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According to the National Institute of Mental Health, approximately 19.1% of adults in the United States had an anxiety disorder in the previous year and an “estimated 3.1% of U.S. adults experience any anxiety disorder at some time in their lives.”

In light of the above findings, it’s not uncommon for unhappy couples on the brink of divorce to have a mental health issue that’s playing a role in their decision to break things off with each other.

In some cases, a diagnosis can have a major effect on child custody proceedings, that is depending on the type and severity of mental illness. Are you considering a divorce and there is a question about your mental health or your spouse’s? If so, can it affect your divorce proceedings? Can it affect your children? Can it affect the divorce settlement?

How Mental Illness Can Affect a Divorce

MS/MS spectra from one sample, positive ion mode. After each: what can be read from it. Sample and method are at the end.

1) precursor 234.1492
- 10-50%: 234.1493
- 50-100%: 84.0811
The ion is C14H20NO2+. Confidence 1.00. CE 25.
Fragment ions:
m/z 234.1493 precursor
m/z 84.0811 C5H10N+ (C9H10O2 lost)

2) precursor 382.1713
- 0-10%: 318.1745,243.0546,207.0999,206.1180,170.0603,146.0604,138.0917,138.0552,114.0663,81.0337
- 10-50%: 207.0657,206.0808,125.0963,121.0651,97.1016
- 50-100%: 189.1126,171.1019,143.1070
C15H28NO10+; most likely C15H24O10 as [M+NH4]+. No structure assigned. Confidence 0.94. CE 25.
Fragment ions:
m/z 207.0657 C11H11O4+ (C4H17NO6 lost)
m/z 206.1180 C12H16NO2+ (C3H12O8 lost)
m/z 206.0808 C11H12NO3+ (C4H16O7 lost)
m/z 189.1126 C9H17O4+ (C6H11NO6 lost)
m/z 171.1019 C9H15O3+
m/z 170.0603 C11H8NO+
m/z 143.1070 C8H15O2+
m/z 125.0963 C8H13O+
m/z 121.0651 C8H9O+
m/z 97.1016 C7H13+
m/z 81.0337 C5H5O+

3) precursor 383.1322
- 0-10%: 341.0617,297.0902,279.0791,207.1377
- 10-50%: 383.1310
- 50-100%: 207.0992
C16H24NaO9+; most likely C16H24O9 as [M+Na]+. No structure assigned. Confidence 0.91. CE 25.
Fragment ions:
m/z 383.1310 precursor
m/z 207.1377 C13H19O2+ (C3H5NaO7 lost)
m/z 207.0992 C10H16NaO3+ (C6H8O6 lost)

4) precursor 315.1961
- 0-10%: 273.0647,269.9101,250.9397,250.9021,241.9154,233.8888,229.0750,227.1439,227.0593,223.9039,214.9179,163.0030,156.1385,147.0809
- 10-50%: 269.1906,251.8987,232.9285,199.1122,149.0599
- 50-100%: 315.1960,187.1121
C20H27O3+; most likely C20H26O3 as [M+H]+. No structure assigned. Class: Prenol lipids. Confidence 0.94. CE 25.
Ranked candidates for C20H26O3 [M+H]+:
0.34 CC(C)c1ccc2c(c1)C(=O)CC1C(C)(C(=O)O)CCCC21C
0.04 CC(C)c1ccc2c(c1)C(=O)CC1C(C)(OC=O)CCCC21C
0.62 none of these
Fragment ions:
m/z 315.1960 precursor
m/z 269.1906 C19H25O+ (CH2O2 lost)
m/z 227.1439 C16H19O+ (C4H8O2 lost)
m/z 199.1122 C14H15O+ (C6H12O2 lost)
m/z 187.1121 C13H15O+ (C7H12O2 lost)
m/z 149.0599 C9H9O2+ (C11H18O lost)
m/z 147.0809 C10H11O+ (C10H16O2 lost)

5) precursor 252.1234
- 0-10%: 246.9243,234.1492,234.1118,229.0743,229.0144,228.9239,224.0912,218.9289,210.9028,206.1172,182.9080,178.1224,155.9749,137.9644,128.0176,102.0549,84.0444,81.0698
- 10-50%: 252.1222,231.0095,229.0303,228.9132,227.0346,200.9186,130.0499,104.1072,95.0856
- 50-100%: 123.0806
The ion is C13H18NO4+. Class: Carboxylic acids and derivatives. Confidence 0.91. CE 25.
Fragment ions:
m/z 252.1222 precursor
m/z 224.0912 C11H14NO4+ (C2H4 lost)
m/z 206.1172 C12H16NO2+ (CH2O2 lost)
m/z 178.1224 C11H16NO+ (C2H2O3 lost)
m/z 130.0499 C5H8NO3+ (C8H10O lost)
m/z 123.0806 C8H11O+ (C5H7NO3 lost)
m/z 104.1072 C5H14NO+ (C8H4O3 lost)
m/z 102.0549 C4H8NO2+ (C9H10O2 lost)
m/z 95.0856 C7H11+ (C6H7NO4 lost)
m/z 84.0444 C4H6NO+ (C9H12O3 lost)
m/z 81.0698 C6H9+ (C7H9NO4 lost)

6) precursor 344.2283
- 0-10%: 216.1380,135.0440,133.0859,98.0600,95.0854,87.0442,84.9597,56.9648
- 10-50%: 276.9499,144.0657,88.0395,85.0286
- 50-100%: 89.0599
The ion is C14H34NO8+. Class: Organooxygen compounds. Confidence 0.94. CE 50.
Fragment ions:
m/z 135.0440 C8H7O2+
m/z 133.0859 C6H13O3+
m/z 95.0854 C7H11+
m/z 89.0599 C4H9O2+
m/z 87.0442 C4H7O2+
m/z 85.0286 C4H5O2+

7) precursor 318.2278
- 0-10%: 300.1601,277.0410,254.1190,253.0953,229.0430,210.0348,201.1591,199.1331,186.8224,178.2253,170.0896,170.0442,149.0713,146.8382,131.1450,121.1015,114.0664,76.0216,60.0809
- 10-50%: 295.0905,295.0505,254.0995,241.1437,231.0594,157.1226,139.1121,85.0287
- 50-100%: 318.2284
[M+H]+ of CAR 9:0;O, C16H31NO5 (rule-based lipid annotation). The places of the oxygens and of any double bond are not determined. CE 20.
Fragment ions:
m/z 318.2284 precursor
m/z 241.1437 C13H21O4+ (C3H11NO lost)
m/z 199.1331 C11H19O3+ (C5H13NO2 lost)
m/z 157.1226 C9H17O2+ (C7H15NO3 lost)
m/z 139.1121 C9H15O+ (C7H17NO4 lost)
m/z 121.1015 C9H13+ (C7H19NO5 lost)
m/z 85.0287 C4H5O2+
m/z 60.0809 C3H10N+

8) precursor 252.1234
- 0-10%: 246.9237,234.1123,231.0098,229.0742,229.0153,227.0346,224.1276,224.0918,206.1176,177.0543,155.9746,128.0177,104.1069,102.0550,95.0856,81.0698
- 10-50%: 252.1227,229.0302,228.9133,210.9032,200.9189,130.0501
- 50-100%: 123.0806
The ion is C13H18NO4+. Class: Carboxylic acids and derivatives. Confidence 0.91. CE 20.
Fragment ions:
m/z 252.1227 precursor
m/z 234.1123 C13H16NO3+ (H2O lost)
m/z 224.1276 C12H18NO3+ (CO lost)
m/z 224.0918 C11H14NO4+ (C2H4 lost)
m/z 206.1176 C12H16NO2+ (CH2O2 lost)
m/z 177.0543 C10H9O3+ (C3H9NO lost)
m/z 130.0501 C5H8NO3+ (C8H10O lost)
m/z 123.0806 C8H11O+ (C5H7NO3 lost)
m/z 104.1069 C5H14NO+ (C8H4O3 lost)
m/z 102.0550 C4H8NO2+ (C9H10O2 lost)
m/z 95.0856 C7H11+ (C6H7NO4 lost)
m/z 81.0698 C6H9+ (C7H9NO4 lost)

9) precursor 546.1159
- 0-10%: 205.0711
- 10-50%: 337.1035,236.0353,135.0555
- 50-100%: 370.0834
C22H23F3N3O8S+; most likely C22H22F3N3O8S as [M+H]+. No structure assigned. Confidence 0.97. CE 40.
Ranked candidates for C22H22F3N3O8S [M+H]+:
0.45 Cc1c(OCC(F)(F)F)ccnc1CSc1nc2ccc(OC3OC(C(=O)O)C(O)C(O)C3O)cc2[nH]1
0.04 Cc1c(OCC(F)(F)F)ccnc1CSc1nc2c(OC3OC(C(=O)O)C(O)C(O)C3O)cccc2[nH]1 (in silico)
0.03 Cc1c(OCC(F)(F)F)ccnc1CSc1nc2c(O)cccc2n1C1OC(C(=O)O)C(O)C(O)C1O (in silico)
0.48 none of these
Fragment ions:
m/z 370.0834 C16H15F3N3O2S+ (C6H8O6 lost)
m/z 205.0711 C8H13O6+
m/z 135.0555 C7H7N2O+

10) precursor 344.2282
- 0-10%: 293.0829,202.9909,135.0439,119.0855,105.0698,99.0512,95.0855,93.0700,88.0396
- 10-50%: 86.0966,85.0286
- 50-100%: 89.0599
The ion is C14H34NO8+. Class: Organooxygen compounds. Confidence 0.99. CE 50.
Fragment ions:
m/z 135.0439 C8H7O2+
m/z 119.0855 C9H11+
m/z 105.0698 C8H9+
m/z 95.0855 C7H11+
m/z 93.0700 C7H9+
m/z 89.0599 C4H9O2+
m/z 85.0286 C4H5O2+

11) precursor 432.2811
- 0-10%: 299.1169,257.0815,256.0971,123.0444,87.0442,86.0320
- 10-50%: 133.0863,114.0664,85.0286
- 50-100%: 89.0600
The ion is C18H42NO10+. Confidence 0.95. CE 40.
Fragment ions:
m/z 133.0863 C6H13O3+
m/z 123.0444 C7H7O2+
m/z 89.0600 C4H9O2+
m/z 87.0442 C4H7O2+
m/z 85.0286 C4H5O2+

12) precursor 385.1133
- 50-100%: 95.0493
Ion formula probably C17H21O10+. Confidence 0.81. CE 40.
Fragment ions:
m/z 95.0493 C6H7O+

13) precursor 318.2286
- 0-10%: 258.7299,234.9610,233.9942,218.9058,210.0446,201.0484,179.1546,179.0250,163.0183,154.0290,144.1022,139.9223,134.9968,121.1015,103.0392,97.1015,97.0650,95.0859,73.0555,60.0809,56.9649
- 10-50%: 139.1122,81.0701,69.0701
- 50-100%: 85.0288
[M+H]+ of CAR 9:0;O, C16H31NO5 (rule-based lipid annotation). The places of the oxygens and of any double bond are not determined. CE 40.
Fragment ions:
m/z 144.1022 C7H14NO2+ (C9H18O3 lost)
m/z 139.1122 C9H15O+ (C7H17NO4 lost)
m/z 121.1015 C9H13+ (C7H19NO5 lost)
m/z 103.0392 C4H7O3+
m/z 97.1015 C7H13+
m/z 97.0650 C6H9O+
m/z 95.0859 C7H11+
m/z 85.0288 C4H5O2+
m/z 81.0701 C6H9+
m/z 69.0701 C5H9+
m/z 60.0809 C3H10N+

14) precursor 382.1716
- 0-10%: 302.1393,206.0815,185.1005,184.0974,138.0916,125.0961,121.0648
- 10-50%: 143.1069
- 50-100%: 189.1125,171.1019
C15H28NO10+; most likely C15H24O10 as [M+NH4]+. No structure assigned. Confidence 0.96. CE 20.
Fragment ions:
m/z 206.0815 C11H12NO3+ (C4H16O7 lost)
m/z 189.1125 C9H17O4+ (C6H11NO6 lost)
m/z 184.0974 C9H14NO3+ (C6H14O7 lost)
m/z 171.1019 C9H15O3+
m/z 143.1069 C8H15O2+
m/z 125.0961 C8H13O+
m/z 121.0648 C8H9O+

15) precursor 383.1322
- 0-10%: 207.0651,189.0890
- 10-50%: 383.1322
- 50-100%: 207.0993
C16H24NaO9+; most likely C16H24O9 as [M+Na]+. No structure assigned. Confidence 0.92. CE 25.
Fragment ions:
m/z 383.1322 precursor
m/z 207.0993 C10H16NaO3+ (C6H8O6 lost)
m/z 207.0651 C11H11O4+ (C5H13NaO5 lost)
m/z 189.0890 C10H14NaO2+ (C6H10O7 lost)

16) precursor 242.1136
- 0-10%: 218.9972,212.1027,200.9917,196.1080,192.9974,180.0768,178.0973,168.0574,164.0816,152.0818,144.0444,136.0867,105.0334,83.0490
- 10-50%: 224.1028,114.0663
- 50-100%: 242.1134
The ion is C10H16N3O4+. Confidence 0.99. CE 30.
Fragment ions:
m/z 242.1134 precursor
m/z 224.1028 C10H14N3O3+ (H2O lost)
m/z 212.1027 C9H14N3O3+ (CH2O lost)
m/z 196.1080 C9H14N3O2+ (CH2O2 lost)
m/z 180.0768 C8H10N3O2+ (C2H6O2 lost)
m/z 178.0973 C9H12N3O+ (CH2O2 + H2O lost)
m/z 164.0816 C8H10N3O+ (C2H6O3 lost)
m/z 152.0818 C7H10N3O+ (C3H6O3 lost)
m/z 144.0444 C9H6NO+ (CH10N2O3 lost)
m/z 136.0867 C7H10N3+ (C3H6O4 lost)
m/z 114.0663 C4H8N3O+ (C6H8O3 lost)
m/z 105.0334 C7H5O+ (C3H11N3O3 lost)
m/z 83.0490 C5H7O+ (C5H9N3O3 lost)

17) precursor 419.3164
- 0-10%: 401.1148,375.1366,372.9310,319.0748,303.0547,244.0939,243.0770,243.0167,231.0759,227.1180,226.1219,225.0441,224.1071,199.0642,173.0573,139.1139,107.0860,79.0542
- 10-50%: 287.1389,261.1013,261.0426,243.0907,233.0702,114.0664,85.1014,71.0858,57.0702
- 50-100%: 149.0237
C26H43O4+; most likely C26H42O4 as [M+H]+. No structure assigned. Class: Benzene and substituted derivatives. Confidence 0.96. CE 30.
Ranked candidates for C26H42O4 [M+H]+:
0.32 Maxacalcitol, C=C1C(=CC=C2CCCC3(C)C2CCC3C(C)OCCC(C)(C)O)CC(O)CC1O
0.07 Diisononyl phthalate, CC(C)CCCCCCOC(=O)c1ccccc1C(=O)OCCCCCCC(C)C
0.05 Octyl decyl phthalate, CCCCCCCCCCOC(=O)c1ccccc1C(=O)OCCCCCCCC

Mental illness can be tricky when it enters the divorce equation. Some people have minor issues that are well-controlled with medications and other therapies. Others have serious mental illnesses that have likely contributed to the divorce itself.

For example, if a wife and mother has debilitating depression and she can’t get out of bed to go to work, care for her children or the house, the husband can become overwhelmed and openly resentful. In these cases, a divorce may be inevitable.

If mental health does play a role in a divorce, it can stigmatize the mentally ill parent and affect how their children see them as a reliable caregiver. If such a parent receives an official diagnosis of anxiety or depression, it can impact the children’s relationship with them. It can change how the children view their parent.

When is mental illness a valid concern? It is when it affects a parent’s ability to properly care for their children. If the mental illness is so severe, it places the children in possible danger of neglect or even abuse, then it becomes a concern for the stable parent.

If it’s just a matter of different parenting styles, not mental illness, it’s better for frustrated spouses to find a different way to persuade their spouse. Remember, children need both parents and no one should be casual about self-diagnosing their spouse as crazy.

Related: Are You Being Psychologically Abused?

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